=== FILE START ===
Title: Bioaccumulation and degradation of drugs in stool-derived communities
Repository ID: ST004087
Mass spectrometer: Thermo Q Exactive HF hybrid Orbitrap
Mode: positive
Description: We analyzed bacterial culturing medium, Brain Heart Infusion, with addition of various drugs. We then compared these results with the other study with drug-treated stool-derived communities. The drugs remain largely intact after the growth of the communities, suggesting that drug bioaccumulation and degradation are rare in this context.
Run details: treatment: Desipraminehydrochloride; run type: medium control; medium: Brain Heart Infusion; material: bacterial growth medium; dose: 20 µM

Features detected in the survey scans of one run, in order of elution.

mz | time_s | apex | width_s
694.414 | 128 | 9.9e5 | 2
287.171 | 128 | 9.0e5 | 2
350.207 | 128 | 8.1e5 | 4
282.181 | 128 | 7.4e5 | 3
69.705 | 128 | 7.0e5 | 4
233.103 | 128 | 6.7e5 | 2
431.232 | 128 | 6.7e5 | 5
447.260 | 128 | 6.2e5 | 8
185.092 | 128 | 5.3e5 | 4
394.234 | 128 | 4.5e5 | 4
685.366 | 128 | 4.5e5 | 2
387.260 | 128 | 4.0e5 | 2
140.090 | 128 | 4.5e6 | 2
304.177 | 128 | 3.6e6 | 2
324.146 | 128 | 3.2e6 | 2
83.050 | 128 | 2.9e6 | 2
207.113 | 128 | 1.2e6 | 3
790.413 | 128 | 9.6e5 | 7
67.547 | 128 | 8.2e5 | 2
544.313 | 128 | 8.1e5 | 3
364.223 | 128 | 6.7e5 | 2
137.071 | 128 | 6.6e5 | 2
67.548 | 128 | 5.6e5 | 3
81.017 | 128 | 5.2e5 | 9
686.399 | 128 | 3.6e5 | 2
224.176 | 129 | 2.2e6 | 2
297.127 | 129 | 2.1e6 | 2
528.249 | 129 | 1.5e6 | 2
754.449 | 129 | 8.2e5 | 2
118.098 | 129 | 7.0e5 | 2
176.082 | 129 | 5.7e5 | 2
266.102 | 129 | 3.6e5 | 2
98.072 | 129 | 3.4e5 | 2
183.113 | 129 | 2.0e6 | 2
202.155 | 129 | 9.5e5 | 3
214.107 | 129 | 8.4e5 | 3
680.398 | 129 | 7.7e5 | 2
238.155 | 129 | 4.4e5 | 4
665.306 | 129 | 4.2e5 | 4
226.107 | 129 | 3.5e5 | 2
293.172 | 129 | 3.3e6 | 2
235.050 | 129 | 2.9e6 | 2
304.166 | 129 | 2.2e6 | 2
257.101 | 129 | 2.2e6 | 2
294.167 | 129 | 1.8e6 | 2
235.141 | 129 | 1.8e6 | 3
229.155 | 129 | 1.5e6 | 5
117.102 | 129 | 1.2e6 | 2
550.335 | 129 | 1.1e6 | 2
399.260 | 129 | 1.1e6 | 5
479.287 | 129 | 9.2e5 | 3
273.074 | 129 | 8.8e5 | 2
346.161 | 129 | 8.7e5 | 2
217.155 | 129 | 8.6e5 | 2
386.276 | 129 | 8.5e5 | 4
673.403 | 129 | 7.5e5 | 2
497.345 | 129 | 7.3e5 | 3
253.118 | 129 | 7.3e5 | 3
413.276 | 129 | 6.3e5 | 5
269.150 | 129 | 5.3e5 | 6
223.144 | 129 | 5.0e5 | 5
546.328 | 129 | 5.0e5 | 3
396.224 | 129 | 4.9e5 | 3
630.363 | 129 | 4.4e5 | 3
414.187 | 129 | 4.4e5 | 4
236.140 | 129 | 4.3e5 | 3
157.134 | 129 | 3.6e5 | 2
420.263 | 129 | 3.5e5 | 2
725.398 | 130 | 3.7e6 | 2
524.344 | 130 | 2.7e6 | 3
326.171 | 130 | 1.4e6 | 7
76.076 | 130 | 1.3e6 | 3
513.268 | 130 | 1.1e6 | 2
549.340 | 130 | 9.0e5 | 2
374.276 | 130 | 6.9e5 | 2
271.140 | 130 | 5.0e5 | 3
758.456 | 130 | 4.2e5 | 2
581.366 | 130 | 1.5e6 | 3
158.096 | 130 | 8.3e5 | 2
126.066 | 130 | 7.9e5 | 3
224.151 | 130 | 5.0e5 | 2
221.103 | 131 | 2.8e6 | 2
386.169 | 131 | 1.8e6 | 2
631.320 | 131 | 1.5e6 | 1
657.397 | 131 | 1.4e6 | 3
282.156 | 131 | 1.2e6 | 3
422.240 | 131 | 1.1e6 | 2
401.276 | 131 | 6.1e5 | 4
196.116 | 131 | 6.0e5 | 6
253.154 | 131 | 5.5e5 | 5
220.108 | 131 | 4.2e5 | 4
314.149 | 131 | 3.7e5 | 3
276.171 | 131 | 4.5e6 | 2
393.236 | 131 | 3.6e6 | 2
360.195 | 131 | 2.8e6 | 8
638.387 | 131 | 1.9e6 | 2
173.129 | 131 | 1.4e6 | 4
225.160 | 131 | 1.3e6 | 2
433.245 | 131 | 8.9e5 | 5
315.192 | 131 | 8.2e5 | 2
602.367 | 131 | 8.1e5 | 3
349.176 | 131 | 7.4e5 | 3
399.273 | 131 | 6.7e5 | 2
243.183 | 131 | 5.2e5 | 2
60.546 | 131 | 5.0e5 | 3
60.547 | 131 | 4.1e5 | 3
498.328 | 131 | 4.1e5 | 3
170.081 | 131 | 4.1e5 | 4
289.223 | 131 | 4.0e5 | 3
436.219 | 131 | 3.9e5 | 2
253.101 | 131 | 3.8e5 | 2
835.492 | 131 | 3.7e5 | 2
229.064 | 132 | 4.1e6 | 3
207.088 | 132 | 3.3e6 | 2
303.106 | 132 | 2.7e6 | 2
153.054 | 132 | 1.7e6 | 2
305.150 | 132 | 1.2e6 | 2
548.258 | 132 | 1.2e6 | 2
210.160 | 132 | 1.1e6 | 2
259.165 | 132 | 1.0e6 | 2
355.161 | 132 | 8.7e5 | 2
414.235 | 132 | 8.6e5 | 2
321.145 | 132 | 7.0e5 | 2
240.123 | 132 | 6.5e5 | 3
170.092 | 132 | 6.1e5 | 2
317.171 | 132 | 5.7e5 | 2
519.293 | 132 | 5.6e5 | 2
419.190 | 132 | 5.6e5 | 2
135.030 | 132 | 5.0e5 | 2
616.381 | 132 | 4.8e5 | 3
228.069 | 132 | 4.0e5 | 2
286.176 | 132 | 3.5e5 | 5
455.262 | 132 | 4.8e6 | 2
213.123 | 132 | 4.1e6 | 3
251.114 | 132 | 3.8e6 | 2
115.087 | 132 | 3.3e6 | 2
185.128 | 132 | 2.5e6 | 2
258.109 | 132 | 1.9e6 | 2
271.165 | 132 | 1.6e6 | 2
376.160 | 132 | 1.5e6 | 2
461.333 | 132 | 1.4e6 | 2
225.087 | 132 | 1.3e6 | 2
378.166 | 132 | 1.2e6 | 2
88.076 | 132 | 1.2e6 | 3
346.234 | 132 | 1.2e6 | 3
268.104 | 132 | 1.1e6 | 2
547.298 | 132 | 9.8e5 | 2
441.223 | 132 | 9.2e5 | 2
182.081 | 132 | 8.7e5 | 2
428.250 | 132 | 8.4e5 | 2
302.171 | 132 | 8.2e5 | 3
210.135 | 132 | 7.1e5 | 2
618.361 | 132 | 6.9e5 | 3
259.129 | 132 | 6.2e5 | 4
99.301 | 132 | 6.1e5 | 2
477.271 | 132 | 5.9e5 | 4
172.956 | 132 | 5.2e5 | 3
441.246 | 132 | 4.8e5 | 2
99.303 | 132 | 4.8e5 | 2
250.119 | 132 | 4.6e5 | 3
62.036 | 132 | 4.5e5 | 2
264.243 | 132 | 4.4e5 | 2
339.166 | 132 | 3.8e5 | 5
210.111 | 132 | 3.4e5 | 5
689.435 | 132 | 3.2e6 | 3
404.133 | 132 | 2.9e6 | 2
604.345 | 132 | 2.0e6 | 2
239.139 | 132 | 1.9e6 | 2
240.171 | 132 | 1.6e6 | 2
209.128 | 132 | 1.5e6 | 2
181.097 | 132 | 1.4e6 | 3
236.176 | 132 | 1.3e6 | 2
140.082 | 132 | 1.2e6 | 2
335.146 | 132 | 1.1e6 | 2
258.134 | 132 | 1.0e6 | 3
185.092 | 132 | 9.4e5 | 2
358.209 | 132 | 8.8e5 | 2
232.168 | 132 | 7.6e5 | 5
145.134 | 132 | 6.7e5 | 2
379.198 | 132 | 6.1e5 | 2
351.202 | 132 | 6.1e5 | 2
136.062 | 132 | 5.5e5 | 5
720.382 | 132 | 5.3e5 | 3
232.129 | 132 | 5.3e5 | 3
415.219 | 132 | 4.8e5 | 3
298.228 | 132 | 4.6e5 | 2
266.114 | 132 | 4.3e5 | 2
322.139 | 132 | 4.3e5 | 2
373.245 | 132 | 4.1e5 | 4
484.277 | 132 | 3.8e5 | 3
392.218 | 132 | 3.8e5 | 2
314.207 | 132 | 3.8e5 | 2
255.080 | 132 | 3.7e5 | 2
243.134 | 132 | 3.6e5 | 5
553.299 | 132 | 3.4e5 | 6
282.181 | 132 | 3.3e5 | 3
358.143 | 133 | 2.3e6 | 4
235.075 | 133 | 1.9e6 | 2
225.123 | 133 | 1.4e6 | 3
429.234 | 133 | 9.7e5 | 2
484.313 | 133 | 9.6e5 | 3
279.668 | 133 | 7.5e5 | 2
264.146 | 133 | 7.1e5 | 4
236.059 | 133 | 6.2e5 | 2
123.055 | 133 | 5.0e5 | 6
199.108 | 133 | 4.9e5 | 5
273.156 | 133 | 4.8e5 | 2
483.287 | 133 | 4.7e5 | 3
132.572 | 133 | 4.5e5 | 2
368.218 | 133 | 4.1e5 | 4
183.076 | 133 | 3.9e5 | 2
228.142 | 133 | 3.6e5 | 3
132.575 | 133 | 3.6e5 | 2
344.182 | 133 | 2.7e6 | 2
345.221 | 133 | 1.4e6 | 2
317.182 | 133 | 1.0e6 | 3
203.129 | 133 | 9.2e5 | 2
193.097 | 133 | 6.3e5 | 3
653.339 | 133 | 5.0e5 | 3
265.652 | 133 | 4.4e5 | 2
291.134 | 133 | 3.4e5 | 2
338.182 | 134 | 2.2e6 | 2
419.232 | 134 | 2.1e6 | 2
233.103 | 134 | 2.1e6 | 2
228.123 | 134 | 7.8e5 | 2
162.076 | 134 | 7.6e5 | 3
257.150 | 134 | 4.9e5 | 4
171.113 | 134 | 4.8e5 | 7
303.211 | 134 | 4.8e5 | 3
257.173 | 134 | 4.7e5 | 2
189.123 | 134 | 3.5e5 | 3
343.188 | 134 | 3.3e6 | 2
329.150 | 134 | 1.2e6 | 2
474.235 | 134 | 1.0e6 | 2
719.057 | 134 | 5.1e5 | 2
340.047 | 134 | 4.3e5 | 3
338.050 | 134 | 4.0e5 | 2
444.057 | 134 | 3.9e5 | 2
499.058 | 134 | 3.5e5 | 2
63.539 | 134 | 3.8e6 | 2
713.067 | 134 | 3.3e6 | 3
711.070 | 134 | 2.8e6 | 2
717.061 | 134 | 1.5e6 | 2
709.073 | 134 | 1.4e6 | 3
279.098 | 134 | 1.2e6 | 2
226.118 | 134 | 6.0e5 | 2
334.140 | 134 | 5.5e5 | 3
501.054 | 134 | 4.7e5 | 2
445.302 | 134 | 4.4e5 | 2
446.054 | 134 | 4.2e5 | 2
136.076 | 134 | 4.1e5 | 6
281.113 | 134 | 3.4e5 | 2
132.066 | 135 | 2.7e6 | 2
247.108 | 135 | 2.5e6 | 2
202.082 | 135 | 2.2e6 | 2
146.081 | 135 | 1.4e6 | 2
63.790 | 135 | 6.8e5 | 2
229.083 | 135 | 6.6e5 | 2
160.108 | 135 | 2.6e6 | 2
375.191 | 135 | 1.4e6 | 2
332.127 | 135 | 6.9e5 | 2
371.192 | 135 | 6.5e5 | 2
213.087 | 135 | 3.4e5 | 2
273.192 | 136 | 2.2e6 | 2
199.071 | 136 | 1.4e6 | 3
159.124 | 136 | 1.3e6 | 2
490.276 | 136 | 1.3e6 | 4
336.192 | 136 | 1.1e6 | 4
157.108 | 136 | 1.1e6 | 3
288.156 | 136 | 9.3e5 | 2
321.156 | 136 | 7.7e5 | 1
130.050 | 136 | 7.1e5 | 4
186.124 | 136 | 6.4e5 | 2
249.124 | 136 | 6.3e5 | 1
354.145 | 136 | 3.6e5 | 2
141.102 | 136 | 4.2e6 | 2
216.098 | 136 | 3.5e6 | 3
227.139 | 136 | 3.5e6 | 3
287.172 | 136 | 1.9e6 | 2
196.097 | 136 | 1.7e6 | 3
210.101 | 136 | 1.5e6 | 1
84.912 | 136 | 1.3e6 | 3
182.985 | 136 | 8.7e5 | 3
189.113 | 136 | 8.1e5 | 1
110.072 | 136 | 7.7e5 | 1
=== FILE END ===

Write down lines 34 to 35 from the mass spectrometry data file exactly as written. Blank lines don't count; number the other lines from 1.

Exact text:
224.176 | 129 | 2.2e6 | 2
297.127 | 129 | 2.1e6 | 2